Six trials for spectacular theft of jewelry from a German museum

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Berlin (AFP) – Six members of a notorious criminal gang are on trial in Germany on Friday for a spectacular heist in which 18th-century jewelry was snatched from a state museum in Dresden.

The suspects, aged 22 to 28, are charged with gang robbery and arson following the brazen nighttime raid on the Green Vault museum at the Royal Palace in Dresden on November 25, 2019.

To this day, there is still no trace of the jewelry, including a sword with a diamond-encrusted hilt and a shoulder pad that contains Dresden’s famous 49-carat white diamond.

When the men were charged last year, prosecutors described the museum exhibits as “extremely significant in terms of art and cultural history”.

The thieves took just eight minutes, knocking out the power and entering through a window they had previously tampered with.

Two men armed with an ax then burst into the showroom and stole the jewelry before fleeing in a car, which they set on fire in an underground car park.

Hundreds of police raided 18 Berlin properties in November 2020, arresting three of the suspects and taking bags of evidence Odd ANDERSEN AFP/Dossier

Thieves seized 21 jewels and other valuables from the collection of Saxon ruler Augustus the Strong, encrusted with more than 4,300 individual diamonds.

Operation Epaulette

Insurance experts say the loot is worth at least 113.8 million euros ($128 million), with German media calling it the biggest art theft in modern history.

However, the director of the Dresden State Art Collection, Marion Ackermann, refused to assign a value to the stolen items, calling them “priceless”.

The stunt also caused damage worth around one million euros to the museum and parking lot.

Police combed through CCTV footage to identify the suspects, all of whom are members of the so-called “Remmo clan”, an extended family known for its links to organized crime in Germany.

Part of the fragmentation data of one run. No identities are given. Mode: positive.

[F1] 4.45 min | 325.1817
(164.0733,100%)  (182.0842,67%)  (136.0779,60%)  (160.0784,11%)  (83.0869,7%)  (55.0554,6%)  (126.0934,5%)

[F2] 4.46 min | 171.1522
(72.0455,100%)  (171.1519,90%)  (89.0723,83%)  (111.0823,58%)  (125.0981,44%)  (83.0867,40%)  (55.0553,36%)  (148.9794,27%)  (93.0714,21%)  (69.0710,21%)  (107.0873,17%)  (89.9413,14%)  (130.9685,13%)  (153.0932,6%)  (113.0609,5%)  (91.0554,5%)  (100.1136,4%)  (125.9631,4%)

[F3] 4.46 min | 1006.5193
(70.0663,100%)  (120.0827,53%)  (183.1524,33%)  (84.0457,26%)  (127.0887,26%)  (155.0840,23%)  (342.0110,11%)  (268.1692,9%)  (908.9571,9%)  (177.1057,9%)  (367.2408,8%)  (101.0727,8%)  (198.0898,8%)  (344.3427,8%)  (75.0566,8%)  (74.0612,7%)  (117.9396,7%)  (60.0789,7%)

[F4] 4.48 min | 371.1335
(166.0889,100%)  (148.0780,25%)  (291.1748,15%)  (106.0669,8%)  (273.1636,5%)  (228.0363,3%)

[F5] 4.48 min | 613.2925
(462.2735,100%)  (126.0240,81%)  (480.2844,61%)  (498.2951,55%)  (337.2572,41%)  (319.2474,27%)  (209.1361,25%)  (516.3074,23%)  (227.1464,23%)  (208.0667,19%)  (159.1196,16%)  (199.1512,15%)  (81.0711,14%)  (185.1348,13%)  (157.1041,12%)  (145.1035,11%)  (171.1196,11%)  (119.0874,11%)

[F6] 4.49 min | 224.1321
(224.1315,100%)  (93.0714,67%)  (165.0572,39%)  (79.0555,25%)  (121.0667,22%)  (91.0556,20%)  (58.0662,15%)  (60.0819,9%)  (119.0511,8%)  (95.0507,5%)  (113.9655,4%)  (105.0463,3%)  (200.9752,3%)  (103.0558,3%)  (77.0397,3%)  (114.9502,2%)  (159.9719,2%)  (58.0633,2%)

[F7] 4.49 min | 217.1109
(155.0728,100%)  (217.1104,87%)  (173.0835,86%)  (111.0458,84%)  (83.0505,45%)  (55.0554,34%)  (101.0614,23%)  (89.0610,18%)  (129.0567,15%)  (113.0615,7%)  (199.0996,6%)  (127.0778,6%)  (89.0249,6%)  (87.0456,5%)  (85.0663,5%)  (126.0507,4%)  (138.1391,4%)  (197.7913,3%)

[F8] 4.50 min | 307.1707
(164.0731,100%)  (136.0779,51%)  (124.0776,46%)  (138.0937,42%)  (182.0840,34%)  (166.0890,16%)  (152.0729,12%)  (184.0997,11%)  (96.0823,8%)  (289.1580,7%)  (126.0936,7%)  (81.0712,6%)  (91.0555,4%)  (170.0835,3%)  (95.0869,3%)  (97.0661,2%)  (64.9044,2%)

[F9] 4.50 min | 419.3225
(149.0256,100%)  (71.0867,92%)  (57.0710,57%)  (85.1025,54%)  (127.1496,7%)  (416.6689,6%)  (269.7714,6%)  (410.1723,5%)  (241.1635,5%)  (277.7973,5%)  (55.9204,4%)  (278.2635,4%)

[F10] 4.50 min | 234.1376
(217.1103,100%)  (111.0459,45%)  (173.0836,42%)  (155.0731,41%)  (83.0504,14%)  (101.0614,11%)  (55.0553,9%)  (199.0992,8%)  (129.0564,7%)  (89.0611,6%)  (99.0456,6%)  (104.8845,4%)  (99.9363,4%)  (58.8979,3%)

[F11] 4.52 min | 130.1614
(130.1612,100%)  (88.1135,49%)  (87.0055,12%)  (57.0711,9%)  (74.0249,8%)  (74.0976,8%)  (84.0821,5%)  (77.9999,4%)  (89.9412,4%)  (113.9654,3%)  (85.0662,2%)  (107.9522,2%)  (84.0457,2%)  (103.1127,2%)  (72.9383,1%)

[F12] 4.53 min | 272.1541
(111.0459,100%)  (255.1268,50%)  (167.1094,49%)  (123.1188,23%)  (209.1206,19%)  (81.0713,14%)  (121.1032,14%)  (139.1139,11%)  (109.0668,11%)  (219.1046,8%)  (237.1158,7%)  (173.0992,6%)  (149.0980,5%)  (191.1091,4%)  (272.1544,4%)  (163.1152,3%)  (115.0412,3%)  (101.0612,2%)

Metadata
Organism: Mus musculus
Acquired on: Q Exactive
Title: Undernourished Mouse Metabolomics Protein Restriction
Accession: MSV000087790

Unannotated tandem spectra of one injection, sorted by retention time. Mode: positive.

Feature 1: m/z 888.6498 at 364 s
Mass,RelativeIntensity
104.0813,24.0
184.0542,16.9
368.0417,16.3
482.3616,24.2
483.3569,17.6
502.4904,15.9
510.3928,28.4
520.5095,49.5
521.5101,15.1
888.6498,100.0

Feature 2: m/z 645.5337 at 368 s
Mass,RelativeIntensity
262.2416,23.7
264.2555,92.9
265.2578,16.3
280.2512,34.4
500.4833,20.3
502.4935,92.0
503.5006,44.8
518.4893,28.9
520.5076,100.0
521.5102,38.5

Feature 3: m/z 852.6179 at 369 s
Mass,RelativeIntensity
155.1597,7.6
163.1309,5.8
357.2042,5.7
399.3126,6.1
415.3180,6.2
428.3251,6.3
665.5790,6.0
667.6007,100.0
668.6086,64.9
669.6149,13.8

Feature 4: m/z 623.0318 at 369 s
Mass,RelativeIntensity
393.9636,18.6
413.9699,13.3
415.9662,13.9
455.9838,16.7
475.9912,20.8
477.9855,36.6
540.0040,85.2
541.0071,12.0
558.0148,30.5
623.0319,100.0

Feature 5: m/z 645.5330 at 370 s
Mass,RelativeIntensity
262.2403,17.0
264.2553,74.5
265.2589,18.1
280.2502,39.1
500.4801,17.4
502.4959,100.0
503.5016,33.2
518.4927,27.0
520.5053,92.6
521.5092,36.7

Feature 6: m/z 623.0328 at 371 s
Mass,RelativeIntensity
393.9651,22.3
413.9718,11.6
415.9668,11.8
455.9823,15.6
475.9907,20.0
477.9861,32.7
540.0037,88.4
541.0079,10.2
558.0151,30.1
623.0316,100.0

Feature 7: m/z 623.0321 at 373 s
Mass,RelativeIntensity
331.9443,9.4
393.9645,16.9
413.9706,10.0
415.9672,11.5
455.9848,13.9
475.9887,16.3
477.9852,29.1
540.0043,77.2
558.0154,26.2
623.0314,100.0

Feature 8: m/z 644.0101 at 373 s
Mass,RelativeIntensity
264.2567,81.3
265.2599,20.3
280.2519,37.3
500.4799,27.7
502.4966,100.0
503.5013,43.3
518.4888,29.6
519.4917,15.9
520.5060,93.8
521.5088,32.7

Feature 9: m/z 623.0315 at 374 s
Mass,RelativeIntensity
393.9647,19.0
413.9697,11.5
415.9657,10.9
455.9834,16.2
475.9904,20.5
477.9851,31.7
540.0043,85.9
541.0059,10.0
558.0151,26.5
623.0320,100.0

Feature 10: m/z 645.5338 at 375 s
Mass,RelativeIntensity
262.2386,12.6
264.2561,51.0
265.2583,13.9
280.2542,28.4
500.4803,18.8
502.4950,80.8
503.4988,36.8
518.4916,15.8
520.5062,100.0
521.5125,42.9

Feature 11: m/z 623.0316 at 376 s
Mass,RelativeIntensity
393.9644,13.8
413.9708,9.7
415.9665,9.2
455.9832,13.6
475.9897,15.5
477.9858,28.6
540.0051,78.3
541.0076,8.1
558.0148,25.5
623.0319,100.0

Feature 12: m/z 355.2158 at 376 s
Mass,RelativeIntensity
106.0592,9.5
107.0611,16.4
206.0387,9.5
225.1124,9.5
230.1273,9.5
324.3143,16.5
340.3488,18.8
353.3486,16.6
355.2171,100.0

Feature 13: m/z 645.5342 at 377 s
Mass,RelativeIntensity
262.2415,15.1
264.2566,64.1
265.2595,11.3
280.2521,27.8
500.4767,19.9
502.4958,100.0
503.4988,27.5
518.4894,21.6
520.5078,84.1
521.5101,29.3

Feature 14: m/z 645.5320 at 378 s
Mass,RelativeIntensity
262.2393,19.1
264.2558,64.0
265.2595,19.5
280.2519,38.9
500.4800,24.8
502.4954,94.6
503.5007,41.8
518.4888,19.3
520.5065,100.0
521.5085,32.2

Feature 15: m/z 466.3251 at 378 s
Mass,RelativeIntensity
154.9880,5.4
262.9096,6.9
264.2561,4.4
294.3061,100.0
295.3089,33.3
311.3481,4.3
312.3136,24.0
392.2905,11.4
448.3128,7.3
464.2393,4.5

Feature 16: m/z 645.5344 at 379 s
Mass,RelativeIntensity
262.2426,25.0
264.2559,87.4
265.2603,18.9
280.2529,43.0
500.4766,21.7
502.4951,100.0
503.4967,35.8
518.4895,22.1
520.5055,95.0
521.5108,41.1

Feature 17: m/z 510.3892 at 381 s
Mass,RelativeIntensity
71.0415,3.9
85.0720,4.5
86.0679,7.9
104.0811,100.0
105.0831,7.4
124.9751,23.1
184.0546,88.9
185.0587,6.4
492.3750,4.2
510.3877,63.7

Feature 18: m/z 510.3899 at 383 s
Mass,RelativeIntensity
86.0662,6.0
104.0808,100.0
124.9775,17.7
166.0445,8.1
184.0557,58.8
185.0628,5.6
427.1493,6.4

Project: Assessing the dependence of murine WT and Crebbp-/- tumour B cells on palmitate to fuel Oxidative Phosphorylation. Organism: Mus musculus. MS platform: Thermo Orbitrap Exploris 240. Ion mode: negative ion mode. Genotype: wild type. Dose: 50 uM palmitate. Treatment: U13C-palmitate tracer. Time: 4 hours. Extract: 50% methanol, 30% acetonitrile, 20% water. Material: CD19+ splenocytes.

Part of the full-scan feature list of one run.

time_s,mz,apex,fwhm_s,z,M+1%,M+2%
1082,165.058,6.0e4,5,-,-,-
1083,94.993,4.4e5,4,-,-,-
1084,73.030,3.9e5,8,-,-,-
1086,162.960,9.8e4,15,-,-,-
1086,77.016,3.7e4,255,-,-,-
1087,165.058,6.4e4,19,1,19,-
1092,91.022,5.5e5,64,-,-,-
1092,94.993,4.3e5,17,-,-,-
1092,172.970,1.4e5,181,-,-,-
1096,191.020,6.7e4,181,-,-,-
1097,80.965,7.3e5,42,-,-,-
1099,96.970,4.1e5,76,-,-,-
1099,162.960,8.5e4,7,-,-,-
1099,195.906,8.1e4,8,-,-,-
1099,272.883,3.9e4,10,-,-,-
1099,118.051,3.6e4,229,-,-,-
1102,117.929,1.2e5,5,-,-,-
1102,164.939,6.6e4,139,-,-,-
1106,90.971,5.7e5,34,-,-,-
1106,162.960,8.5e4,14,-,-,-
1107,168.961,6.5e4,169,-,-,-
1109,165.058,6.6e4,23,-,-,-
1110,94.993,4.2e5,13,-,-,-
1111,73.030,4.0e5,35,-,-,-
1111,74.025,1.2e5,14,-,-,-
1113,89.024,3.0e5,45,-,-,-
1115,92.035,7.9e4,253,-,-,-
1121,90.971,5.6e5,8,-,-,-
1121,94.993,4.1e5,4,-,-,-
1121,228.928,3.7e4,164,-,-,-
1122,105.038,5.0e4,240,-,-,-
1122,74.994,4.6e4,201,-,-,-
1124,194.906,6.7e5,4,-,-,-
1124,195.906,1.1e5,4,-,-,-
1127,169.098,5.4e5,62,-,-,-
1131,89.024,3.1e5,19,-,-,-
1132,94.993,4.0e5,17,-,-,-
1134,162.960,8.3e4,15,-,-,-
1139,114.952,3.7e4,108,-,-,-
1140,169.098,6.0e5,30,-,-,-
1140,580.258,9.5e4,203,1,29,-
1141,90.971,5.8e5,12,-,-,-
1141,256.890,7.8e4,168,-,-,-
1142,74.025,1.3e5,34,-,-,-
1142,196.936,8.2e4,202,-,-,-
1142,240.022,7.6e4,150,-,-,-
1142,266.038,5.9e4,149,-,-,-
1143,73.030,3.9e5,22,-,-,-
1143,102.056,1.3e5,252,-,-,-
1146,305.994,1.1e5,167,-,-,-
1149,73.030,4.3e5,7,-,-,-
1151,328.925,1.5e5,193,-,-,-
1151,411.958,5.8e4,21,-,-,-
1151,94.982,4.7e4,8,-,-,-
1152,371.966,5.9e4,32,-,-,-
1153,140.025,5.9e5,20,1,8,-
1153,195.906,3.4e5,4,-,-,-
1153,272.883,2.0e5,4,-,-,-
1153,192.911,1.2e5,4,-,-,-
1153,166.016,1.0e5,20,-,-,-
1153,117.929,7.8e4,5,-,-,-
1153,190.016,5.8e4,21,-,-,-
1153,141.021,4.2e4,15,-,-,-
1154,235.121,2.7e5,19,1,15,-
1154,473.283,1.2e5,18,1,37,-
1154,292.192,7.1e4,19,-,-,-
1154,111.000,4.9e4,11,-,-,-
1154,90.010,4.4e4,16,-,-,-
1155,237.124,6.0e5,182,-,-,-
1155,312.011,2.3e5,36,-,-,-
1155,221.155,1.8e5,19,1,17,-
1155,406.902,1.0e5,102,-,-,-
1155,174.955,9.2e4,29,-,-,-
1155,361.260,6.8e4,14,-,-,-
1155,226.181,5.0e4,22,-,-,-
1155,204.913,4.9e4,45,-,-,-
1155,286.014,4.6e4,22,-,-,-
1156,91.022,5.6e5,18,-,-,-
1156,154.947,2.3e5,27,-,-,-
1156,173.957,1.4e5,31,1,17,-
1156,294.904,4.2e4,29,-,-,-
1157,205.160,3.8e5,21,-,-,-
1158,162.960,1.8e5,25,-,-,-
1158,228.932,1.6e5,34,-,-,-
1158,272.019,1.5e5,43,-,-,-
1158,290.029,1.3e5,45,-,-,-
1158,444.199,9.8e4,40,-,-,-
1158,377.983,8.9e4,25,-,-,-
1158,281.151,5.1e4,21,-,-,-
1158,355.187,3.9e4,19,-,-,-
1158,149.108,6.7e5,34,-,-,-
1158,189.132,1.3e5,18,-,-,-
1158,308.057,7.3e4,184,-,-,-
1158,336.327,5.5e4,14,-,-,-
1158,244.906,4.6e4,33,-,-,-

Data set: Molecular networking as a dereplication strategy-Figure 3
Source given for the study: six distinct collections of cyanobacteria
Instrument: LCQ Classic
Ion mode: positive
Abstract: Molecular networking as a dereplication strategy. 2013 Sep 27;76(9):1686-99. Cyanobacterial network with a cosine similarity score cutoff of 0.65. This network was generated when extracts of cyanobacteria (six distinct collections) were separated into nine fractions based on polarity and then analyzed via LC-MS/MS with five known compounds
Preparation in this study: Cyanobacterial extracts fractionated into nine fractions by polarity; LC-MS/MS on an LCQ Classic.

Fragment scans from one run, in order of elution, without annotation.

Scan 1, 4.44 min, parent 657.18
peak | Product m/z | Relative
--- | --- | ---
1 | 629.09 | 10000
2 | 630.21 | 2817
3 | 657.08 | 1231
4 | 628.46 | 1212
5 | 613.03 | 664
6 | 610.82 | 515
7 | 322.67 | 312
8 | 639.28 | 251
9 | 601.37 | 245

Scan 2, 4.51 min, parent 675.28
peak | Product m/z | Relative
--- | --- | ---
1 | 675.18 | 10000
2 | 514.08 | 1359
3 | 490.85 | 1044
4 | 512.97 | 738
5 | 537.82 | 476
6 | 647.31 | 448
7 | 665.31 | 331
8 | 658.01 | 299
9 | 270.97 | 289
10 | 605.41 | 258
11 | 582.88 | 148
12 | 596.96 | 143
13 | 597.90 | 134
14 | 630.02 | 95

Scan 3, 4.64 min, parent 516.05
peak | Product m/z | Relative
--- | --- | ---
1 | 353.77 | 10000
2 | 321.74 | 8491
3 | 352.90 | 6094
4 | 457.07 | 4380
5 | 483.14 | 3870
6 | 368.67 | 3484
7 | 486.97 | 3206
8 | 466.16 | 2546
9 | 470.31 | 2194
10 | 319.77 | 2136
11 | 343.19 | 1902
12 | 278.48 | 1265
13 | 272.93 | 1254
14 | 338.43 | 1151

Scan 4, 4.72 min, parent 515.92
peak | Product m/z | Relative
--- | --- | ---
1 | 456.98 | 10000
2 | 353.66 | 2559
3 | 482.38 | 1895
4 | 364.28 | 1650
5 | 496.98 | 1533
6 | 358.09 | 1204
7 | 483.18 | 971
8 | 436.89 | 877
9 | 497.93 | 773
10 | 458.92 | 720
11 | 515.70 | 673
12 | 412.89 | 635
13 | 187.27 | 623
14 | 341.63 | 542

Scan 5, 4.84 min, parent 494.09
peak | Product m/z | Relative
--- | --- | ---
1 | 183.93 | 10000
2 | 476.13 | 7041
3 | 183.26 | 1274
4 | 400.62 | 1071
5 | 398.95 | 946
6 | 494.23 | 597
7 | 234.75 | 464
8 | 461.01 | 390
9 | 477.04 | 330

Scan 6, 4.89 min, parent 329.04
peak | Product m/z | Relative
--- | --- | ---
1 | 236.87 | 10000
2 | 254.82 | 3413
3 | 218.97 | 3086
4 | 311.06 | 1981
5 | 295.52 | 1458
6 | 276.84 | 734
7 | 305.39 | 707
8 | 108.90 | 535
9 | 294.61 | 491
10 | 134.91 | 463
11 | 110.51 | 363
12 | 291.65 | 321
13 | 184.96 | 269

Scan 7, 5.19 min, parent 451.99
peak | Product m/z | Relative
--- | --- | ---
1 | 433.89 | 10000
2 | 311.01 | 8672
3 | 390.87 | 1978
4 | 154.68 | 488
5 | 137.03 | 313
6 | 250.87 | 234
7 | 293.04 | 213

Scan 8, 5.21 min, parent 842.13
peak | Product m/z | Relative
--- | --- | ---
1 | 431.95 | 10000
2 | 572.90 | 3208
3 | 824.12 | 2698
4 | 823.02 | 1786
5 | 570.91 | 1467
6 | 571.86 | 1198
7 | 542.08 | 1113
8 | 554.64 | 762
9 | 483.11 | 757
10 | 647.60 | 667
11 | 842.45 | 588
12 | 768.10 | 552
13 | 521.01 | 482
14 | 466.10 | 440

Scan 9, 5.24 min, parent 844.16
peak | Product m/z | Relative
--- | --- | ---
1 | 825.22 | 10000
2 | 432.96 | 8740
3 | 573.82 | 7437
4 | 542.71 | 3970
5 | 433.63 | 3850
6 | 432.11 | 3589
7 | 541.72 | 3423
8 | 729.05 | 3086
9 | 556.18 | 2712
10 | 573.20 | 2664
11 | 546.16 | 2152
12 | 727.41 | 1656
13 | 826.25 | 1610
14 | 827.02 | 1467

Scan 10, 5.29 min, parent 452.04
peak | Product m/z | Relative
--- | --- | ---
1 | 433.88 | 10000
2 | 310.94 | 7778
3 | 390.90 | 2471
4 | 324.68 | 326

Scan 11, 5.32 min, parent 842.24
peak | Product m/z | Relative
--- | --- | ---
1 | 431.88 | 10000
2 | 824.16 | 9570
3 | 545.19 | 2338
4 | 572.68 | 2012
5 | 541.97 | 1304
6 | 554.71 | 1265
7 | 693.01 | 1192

The survey was named “Epaulet” after the glittering shoulder pad.

To this day, there is still no trace of the stolen jewelry, including this shoulder pad or epaulette containing the 49-carat Dresden white diamond.
To this day, there is still no trace of the stolen jewelry, including this shoulder pad or epaulette containing the 49-carat Dresden white diamond. Juergen Karpinski Green Vault (Gruenes Gewoelbe)/AFP/File

Three of the suspects were arrested after 1,600 police raided 18 Berlin properties in November 2020.

Two others – twin brothers named by police as Mohammed and Abdul Majed Remmo – were on the run for several months, but were arrested in December 2020 and May 2021 respectively.

A final suspect was arrested last summer.

Gold coin

The Remmos were previously involved in another mind-boggling museum robbery in the heart of Berlin in 2017, when a 100-kilogram (220-pound) gold coin was stolen.

Two of the suspects on trial for the Dresden robbery are still serving juvenile sentences for their involvement in the theft of the gold coin, which has also not been found.

The ‘big maple leaf’, believed to be the second-largest gold coin in the world after Australia’s one-tonne kangaroo, has been snatched from the prestigious Bode Museum in Berlin.

In 2020, investigators targeted the Remmo family with the seizure of 77 properties worth a total of 9.3 million euros, accusing them of having been bought with the proceeds of various crimes, including a bank robbery in 2014.

Founded by Augustus, Elector of Saxony, in 1723, the Green Vault is one of the oldest museums in Europe
Founded by Augustus, Elector of Saxony, in 1723, the Green Vault is one of the oldest museums in Europe Robert Michael dpa/AFP

The Dresden trial, which is expected to run until October, is being heard in juvenile court because two of the suspects were minors at the time of the crime.

In addition to the six main suspects, four other men are under investigation, suspected of having aided and abetted in exploring the crime scene the day before.

Founded by Augustus, Elector of Saxony, in 1723, the Green Vault is one of the oldest museums in Europe.

After the Royal Palace suffered severe damage during World War II, the museum remained closed for decades before being restored and reopened in 2006.

Experts have warned that the chances of recovering the stolen jewels are slim, with the gems likely to have been re-cut in the time since the crime.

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